To remove the LOWER ball joints, you'll need a ball joint press, It looks like a giant
C clamp with various sized bushings to fit various sized joints -
The tool loans out from AutoZone for 100 bucks. Use it for up to 90 days and return
To remove the UPPER ball joints, if they've never been changed, you'll need a grinder
and/or drill with some quailty bits and lubricant and a lot of patience. You have to remove
the rivets that hold the OEM ball joints up there. The replacements will have nuts and
bolts so you won't have to worry about grinding again. I don't have pics of that, sorry.
But in the brake pic below, you can see the heads of the four rivets, two on each side
of the zerk fitting on top of the upper ball joint. Those 4 rivets are what you'll need
to grind out/drill out.
To remove the brake calipers you'll need a 3/8 allen key. You can use a regular angled
allen wrench but it's simpler and a lot quicker to just buy the fitting as a 3/8 drive socket fitting.
It's only a couple of bucks, Dorman HELP product.
Removing the caliper bolt UPPER -
Removing the caliper bolt LOWER -
When you re-install the calipers, lubricate those bolts with some axle grease.
Hang the caliper out of the way on a piece of wire to get it out of your work area
and to avoid stressing the brake line.
Before re-installing the caliper, compress the wheel cylinder with a C clamp so that
you can get everything back onto the rotor, especially if you end up installing new pads.
Brake pads will lift out or fall out. Inspect and consider replacing them while you're
As long as you've got everything apart, repack your wheel bearings with 5 cents worth
of grease, or replace them for only a few dollars more. Replace the inner bearing seals
for a dollar each side. Replace the spindle washer and nut for two dollars per side.
While you're in there, inspect your brake pads and rotors.
As you remove the brakes, take the pads to a clean and safe spot away from your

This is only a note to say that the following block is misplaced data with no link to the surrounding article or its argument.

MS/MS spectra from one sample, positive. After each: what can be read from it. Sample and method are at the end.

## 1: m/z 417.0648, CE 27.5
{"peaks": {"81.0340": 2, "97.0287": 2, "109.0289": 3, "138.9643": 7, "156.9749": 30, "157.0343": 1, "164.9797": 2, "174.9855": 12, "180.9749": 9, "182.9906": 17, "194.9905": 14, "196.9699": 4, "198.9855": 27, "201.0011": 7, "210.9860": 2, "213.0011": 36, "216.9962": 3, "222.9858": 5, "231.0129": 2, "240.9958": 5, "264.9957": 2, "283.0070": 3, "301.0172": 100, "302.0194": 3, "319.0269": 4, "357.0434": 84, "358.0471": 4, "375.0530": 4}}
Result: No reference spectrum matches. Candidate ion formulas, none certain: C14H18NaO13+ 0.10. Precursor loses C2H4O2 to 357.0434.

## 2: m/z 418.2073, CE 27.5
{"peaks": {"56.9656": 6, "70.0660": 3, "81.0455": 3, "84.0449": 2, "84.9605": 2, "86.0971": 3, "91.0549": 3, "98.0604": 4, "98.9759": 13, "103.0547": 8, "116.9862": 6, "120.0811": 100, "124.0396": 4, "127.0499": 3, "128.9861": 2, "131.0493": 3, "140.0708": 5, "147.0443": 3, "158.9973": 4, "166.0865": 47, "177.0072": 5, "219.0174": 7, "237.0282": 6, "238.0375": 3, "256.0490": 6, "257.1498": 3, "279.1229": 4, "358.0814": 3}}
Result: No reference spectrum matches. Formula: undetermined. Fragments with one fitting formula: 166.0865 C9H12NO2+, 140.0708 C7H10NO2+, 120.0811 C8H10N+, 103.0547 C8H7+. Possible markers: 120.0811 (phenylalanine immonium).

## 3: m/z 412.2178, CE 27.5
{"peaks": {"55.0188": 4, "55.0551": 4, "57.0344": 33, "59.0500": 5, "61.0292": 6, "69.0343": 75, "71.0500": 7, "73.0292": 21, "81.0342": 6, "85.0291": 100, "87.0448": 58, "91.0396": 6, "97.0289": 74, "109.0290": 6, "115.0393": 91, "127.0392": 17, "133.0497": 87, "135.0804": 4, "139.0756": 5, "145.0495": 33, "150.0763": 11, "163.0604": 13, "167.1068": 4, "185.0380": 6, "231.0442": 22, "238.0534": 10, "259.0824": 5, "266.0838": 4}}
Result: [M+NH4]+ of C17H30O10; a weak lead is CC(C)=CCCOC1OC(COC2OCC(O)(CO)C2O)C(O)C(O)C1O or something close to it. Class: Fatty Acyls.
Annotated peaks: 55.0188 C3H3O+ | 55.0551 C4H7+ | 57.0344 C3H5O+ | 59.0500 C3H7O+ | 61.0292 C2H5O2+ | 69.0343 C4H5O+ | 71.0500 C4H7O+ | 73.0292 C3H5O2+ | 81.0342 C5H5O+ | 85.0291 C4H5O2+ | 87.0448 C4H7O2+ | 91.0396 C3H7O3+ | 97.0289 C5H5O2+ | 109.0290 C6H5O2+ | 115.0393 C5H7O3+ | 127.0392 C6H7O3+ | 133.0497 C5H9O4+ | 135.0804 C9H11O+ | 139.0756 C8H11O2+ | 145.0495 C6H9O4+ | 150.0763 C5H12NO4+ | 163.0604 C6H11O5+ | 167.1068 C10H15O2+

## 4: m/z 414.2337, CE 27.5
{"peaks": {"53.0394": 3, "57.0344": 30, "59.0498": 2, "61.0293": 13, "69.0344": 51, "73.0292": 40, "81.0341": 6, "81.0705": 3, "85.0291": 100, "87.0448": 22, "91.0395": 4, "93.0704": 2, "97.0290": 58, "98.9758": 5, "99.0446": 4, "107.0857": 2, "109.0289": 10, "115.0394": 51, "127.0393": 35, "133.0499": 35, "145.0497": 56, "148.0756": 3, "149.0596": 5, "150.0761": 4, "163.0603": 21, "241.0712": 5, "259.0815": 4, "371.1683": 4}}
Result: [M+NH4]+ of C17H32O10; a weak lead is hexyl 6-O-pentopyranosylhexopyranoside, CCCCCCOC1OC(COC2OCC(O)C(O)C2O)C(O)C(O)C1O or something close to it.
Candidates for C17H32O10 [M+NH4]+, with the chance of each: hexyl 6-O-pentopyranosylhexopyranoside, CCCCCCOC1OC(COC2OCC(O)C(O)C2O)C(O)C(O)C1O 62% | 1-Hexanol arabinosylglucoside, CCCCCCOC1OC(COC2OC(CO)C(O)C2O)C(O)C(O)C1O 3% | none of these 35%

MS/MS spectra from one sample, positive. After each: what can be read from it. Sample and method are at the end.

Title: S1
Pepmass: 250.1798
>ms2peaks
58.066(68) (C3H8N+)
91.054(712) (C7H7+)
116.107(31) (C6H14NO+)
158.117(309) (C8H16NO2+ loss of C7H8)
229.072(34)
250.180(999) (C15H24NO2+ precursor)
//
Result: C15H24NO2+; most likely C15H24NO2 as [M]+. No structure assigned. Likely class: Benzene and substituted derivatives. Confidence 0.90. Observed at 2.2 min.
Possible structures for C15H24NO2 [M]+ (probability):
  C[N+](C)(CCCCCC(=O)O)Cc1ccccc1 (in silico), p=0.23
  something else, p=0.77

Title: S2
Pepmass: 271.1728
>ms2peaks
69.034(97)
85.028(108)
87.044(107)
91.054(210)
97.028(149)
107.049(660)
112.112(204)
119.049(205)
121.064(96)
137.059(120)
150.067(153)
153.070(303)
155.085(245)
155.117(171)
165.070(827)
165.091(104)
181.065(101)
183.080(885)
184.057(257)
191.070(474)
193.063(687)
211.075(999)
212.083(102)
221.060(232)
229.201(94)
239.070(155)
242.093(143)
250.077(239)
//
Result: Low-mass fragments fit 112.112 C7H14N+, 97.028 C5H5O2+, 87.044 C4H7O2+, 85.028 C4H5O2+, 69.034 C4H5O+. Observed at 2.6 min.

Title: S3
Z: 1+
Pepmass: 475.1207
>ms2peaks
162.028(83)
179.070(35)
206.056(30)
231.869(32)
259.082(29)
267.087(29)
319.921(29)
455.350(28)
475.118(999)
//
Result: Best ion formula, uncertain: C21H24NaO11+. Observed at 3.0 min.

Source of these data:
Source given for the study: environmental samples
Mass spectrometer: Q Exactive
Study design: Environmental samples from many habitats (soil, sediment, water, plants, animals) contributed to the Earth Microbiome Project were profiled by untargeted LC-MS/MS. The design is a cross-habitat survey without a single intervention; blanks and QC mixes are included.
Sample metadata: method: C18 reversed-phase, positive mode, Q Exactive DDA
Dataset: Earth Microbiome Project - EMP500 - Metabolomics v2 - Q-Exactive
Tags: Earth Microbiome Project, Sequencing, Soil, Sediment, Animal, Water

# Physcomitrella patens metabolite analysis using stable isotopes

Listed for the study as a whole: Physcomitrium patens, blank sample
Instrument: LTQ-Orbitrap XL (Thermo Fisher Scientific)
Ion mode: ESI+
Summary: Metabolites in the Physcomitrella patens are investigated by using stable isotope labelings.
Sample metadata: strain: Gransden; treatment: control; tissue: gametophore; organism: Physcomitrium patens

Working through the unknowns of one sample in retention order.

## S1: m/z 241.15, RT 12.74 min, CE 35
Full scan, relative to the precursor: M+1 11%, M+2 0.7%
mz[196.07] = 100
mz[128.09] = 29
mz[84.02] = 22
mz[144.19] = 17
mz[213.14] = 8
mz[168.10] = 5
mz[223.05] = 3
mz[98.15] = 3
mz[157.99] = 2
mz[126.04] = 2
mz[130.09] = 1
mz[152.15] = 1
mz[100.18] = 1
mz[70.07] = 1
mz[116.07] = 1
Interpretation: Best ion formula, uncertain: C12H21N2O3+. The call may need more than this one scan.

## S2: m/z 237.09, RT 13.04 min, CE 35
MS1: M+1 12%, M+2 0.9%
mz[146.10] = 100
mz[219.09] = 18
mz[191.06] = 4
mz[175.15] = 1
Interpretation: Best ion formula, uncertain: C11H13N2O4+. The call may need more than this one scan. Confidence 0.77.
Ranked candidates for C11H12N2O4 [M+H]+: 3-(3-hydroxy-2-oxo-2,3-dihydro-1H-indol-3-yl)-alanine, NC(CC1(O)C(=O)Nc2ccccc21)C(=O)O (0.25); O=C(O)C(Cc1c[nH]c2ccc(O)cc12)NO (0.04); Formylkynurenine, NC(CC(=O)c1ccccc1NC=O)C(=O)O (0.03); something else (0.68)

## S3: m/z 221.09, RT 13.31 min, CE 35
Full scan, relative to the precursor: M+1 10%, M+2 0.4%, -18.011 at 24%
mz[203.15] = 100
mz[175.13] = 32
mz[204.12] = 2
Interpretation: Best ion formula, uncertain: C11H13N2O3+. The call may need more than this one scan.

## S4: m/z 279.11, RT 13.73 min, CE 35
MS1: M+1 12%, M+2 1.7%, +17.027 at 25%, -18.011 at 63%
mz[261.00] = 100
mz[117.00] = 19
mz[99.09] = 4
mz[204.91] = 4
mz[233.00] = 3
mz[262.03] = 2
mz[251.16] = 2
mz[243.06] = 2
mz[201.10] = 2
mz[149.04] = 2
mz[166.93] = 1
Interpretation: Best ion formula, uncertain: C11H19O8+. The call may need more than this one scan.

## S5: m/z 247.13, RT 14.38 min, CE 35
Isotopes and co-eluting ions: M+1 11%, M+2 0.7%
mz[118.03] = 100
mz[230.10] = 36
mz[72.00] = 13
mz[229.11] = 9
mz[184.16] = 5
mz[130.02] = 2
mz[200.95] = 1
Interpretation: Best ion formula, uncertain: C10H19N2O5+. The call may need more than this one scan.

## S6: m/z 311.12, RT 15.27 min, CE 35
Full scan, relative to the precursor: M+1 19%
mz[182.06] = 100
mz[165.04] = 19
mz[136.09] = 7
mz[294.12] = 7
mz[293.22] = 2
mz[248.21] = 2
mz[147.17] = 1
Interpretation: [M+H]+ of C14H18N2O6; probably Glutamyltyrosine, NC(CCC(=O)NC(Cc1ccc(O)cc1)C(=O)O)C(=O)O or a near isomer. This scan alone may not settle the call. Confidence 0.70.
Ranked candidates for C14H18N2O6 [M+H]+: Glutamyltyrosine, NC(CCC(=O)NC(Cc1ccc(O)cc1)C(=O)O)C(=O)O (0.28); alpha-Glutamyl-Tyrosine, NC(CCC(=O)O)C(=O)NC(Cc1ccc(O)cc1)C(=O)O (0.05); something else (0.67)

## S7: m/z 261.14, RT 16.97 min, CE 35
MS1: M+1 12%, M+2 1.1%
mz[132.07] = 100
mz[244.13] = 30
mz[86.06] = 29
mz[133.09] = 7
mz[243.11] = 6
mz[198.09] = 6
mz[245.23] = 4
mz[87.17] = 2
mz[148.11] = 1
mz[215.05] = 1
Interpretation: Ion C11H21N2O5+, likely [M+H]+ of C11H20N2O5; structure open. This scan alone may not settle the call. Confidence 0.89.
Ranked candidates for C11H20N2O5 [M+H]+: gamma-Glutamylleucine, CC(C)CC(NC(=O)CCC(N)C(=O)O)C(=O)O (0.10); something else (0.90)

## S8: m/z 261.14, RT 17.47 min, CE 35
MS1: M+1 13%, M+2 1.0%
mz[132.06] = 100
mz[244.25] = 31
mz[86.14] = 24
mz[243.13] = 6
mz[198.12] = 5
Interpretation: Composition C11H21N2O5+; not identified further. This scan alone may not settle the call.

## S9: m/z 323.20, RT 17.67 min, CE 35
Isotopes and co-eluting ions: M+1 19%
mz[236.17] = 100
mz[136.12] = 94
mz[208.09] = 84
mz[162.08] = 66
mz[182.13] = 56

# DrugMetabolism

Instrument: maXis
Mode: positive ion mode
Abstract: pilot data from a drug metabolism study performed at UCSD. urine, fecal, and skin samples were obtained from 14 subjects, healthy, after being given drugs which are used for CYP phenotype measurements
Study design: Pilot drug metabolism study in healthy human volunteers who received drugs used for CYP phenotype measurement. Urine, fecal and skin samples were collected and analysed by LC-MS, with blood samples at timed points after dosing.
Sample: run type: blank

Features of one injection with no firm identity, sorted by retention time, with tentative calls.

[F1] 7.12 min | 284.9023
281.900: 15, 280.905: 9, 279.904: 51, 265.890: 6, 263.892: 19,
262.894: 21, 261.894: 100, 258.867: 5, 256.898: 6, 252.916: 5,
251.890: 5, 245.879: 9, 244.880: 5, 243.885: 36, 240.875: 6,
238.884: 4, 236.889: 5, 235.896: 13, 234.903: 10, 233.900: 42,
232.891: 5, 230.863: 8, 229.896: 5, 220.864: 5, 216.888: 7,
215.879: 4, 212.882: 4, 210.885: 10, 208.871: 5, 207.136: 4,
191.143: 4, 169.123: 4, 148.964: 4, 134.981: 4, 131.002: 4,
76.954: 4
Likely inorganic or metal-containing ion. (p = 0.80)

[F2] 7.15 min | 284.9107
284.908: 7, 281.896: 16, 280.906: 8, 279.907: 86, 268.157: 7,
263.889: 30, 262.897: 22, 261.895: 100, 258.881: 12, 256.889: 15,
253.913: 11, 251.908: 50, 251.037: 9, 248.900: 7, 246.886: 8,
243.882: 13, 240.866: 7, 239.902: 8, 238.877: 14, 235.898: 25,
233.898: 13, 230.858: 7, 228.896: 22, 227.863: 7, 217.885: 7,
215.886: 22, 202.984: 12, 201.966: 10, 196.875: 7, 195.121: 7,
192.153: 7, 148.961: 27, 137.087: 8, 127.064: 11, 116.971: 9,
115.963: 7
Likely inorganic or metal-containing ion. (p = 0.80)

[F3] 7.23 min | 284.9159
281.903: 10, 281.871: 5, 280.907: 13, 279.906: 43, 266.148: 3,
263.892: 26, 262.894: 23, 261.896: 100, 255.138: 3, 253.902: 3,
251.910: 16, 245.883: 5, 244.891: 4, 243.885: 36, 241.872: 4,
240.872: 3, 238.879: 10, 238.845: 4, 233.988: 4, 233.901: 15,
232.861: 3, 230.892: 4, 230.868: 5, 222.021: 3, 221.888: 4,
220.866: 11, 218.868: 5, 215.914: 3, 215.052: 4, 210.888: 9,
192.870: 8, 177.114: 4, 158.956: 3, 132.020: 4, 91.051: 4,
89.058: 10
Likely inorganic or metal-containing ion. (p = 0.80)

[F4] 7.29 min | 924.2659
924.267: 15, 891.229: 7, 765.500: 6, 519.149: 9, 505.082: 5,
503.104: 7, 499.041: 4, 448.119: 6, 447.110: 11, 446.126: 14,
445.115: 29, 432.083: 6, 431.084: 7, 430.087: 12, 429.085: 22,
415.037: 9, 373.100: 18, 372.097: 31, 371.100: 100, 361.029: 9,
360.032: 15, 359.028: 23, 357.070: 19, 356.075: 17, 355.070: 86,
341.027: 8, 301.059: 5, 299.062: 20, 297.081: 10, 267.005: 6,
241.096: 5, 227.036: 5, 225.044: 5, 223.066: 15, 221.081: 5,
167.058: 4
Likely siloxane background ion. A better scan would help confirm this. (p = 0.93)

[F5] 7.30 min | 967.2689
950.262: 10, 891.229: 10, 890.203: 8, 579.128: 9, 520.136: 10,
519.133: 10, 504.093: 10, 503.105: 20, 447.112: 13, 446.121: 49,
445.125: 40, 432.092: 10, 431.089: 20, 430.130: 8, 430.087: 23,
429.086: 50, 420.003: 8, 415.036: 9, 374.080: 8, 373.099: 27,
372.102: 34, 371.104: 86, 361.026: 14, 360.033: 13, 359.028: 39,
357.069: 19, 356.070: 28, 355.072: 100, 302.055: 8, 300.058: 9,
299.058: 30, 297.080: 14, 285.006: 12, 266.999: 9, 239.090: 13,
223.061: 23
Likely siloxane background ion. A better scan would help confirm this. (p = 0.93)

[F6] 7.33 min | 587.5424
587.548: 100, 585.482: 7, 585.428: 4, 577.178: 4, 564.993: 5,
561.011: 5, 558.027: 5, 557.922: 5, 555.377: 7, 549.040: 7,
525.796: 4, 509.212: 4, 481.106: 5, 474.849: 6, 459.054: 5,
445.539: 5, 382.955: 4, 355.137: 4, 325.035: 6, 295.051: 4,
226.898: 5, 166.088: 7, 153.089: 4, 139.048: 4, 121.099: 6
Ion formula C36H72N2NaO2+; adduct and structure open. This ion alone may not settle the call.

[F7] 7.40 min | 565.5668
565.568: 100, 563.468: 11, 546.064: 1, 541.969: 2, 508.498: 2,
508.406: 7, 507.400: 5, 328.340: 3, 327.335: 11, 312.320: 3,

work area to avoid getting grease and junk on them. Do the same with the disc rotors
and especially the bearings but in a different spot than the brake pads. The disc is
filled with grease, the bearings/nut/washer/dust cap are filled with grease. You don't
want them to gather grit from your work area (esp grinding those upper ball joint rivets)
and you don't want them to transfer their grease to the brake pads.
BEFORE YOU BREAK LOOSE either the top or bottom ball joint with your pickle fork,
place your floor jack under the lower control arm. Spring pressure will want to force
the lower control arm to drop really hard. Just place the jack under there with a half inch
or so of clearance so that when it does drop, it will be supported.
Installing the lower ball joint is sort of the reverse of removing it (duh).
Lightly grease the mating surfaces of the lower control arm and the ball joint.
You will need a LOT of torque to get them in. Given the option of my 32 inch
Harbor Freight breaker bar or my normal length Craftsman half inch ratchet
with a cheater pipe, I would have rather used the ratchet and cheater. Only because
if it broke, Sears is one mile away and easier to replace the tool if it broke.
The lower ball joint will seem like it's not going in straight. That's normal.
It will eventually seat where it's supposed to, even if it's a little cocked
on the way in.
Sockets to fit the ball joints (~19 and 24mm). Torque wrench. Grease gun. 5/16 socket to install the
new zerk fittings on your new joints. Wheel bearing grease. 1 1/16 inch socket to fit the spindle nut.
Aerosol brake cleaner to clean off the disc and pads after you've put everything back together.
Shop rags, degreaser, hand cleaner, jacks, jack stands, BFH, pry bar, scraper tool (big flat blade screwdriver)
to scrape off old and caked on grease/dirt around the ball joint mounts. Cordless drill with wire brush
to clean up the ball joint seats, especially the bottom one. Ibuprophen once you're finished. Front end alignment.
Digital camera and shapely assistant to document everything.